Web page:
If a woman introduces herself as a designer, what would we make of it? Fashion designer, jewelry designer, handbags and accessories designer? Women have forayed into all these industries with bold steps and we have powerhouse fashion labels attached to many females. But there are manospheres left intact. So, when a young woman says in a public discussion forum that she designs cars and goes on to refute the claim of a speaker about Russia having a better automobile industry than India, she will be certainly shown her place. What does she know!
But Fara Moloobhai is not one to be put down. She is out to prove that she knows it’s no mean task to carve a niche as a woman automotive designer. The Mumbaikar, who graduated in Transport & Product Design with a specialization in Automotive Design from Coventry University, UK, recently shared her story on the Facebook page Humans of Bombay. She opens up about the challenges of gaining a foothold in a man’s world.
Farah knew that the choice she was making was unconventional even as she set out to become an automotive engineer. “There are many women in the design world, but I’m an automotive designer — which is a male-dominated industry. Even when I was studying, there were three women in my course as opposed to 150 men over all.”
As a professional, Farah soon discovered that workplaces are patriarchal and more so in a niche area like hers. “Working in a male-dominated industry like mine, comes with its pros and cons – I’ve had men who have been very respectful and helpful, but there have been times where I’ve come face to face with complete knobs,” she says.
While most of it has been covert, almost subconscious retaliation for encroaching into a male space, some of it spilled out as reprimands and downright humiliation meant to belittle her. Says Farah, “I still remember this one time when I was in an open forum discussion. This one man who worked for a very reputable car firm went on and on about how ‘Indians should aim to be better than Russian car designers’. He was making no sense! India had a car Industry, while Russia didn’t — so I pointed that out and said we should look to Italian or German car industries for inspiration! He flipped it – he went on and on saying, ‘you know who I am?’ ‘you know who I work for?’, ‘who do you think you are?’ He said all of this in front of hundreds of people.”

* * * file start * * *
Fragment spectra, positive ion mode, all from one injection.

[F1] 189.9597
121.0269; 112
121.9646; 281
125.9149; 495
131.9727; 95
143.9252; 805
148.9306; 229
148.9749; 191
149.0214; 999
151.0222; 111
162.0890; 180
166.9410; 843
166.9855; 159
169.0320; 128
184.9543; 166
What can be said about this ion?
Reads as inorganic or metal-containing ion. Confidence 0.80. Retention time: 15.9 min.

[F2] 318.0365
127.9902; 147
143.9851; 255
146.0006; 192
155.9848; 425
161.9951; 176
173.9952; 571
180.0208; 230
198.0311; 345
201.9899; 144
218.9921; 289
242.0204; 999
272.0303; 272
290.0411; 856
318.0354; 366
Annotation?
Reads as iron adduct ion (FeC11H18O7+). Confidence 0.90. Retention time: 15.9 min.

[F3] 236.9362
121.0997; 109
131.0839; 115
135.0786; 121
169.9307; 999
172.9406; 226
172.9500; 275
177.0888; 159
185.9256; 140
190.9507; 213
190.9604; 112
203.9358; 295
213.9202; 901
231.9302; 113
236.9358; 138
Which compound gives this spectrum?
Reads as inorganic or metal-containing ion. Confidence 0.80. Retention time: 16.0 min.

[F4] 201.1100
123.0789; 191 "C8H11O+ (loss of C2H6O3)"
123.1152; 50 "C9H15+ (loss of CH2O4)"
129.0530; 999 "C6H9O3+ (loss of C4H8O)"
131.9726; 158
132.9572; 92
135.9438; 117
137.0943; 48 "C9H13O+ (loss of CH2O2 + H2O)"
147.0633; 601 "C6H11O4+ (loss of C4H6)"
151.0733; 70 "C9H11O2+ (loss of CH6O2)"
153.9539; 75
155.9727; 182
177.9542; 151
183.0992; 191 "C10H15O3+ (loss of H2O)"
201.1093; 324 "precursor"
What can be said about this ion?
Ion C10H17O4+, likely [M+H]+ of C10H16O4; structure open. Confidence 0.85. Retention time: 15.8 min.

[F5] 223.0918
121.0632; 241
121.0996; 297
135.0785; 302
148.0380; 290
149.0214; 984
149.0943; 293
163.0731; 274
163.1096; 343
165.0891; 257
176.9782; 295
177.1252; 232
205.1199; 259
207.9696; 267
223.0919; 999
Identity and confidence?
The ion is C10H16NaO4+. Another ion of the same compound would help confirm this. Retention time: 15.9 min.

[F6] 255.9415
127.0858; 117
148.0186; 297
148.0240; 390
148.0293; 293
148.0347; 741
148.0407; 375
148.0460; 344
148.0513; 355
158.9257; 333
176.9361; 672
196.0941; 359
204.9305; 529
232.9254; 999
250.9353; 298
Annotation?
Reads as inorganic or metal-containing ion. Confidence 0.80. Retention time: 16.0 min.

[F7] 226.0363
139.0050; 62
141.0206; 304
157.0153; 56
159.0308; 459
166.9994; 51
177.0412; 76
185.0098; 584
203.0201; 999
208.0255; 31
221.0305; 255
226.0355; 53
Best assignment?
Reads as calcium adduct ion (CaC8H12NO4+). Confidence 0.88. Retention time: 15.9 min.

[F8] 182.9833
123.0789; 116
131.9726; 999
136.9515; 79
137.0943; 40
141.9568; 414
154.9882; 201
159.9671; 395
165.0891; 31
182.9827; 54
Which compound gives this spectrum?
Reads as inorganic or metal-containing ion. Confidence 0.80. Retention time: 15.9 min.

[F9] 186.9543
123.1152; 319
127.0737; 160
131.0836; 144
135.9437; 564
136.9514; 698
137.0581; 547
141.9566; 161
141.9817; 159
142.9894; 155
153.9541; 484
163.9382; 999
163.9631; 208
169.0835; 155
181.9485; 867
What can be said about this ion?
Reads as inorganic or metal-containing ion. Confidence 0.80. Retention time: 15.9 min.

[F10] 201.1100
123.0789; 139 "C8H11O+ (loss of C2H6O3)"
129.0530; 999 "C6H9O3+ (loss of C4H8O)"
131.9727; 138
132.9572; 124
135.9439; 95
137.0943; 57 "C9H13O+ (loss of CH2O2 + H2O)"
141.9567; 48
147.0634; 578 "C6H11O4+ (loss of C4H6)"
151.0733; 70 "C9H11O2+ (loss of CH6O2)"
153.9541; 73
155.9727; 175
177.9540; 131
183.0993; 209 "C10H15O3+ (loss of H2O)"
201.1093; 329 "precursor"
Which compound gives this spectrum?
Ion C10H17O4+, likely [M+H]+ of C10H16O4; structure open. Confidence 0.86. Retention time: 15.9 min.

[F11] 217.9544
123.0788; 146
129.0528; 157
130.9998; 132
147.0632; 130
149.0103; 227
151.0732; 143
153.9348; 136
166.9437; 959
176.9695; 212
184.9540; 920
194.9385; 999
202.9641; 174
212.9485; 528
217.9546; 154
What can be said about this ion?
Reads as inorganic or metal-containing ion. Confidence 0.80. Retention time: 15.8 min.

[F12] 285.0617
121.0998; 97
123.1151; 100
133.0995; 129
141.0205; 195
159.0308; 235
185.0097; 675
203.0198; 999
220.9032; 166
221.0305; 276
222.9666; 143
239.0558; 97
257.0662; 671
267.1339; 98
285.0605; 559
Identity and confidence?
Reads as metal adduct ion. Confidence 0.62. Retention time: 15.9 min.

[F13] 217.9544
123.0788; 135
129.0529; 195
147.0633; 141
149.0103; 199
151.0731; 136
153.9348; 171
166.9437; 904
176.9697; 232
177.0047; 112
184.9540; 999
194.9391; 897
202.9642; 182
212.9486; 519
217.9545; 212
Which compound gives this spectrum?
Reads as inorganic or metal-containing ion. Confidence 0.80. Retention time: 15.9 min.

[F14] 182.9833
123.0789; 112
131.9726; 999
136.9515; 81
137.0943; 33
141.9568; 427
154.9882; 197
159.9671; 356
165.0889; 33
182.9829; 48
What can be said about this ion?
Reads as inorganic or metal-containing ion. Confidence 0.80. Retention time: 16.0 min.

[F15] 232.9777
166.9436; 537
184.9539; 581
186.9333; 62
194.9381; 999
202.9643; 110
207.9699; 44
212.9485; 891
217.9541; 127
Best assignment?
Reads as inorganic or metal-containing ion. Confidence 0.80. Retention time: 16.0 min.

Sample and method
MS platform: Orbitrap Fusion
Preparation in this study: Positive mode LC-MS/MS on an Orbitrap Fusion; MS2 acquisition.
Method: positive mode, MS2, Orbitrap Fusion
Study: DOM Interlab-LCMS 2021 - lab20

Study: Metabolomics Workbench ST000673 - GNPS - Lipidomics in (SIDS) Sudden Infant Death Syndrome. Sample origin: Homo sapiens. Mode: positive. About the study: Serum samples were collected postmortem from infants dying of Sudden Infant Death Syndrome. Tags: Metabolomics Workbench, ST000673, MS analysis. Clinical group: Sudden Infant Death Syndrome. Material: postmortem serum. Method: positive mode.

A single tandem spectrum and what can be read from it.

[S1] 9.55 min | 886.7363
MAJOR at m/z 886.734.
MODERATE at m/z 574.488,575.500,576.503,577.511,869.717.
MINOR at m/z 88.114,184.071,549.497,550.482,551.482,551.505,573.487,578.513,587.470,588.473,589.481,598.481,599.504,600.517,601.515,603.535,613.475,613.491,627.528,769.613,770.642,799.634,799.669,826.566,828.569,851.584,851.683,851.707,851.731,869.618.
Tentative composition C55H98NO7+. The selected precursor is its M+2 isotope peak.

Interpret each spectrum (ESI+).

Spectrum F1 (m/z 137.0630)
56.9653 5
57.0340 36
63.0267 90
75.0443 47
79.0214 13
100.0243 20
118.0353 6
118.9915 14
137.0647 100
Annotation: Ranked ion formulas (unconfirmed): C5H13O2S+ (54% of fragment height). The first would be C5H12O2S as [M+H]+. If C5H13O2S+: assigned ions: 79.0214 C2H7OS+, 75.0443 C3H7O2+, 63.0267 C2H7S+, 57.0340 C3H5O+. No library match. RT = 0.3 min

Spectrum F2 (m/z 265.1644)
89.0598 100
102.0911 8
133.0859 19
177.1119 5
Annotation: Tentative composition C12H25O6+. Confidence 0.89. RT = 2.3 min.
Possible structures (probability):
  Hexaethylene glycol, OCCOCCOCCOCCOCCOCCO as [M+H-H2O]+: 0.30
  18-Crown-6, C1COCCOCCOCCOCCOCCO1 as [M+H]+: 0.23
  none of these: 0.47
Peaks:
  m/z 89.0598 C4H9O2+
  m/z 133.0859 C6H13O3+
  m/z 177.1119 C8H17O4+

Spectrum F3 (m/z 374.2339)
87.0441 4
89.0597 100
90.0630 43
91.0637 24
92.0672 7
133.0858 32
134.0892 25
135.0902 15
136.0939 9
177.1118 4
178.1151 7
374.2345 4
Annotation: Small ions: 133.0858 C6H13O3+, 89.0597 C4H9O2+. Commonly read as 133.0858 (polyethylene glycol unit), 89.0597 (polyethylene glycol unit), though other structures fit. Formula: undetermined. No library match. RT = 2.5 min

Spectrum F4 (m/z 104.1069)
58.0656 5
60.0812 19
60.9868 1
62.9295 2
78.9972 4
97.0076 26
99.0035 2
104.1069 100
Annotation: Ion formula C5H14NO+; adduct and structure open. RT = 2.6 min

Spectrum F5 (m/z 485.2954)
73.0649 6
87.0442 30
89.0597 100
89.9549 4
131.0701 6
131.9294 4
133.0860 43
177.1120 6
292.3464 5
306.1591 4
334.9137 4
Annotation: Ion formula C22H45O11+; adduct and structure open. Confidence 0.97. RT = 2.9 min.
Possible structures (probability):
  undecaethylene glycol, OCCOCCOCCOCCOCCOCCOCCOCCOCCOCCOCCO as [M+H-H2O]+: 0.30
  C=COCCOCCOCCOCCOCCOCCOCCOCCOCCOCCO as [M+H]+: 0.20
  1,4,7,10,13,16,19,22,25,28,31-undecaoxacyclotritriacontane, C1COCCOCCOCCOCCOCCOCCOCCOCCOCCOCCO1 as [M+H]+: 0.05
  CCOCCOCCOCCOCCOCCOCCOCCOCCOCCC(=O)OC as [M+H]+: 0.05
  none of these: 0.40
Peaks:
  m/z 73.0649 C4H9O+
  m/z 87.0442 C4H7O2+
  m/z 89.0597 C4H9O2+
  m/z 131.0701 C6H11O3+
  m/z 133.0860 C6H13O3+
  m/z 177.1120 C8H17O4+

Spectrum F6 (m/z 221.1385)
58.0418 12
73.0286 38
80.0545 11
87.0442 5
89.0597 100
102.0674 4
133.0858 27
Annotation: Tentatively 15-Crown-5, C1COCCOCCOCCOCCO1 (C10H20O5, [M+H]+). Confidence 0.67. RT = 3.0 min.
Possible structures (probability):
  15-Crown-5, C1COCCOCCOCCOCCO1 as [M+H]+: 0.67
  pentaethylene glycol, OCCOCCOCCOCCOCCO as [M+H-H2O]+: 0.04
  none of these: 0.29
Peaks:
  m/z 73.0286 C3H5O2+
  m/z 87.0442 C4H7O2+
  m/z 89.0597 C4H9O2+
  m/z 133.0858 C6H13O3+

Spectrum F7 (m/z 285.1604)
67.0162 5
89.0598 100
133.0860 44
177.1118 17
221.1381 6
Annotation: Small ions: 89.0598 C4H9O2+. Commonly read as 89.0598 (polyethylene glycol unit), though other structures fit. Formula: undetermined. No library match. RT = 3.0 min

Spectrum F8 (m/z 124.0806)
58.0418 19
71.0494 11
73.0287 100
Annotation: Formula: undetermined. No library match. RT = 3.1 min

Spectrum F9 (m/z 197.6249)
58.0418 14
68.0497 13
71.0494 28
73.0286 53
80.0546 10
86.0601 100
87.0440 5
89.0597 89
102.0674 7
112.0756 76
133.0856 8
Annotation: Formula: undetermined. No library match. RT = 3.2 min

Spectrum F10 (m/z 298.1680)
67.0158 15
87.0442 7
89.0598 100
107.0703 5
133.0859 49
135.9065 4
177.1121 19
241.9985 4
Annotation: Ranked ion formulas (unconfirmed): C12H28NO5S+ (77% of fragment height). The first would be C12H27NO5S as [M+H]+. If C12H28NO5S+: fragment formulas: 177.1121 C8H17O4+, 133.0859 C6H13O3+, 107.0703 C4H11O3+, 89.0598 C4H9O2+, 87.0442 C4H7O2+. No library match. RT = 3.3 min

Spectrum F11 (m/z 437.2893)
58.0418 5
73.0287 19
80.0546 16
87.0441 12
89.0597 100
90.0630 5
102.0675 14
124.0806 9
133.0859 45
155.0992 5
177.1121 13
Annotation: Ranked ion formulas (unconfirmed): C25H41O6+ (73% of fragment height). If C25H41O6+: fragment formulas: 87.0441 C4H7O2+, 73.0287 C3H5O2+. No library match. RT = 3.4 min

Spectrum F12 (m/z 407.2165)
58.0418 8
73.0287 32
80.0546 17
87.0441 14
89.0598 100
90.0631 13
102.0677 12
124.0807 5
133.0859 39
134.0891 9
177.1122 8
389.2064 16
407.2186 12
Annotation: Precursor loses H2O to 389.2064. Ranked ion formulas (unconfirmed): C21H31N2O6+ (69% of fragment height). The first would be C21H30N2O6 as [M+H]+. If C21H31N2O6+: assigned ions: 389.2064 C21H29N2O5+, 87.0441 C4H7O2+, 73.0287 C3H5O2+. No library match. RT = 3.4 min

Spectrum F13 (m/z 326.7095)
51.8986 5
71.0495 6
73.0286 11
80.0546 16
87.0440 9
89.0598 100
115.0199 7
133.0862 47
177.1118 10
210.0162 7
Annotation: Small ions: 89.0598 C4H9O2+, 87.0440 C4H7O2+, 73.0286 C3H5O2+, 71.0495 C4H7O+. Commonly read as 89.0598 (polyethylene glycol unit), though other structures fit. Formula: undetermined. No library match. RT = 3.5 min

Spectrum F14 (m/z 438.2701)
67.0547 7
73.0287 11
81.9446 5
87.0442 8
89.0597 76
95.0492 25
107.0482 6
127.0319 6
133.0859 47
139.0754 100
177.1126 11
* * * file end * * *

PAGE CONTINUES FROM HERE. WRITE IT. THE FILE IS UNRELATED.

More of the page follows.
But she had the last laugh, says Farah, adding an epilogue to this instance of public indictment for questioning a man’s authoritative knowledge on matters concerning automobiles. “In the long run, it didn’t matter— his company shut down within two years! So while there have been instances where I’ve been put down, ‘just because I’m a woman’ — I’ve taken it with a pinch of salt and motivated myself to be better!”
Yet, it’s not workplace prejudices and gender bias alone that one has to battle against in a judgmental world. In answer to a question whether there have been instances where the going has been tough, she says, “So many…I’ve lost count. I’m an athlete – because of my big build, I’ve been called ‘fat’. People have made fun of my appearance and judged me for it.”
But the feisty designer has come a long way. “I enjoy the challenge of doing my best and not allowing any of this to get intimidating,” she says. So what is it that she, as a woman automobile designer, brings to the table? “In fact, the feminine touch I bring to projects has actually worked to my advantage. It’s so funny that a car is a product everyone uses — it’s supposed to be neutral, but the target audience is male! I’m on a mission to change that.”
She turned an entrepreneur with her Mumbai-based design firm Licious Designs. The firm is not restricted to automobile designing and caters to a variety of design needs, including modification of vehicle parts to make them aerodynamically viable, surface modeling of vehicles, to designing cartoon characters, buildings and interiors of living spaces.
On what keeps her ticking, Farah says, “every day that you wake up with a creative, working mind is a victory – make the best of it. Question everything, don’t be scared of anything, keep learning and most importantly, go out there and kick some booty in everything you do – think of every opportunity as you are one shot to making it!”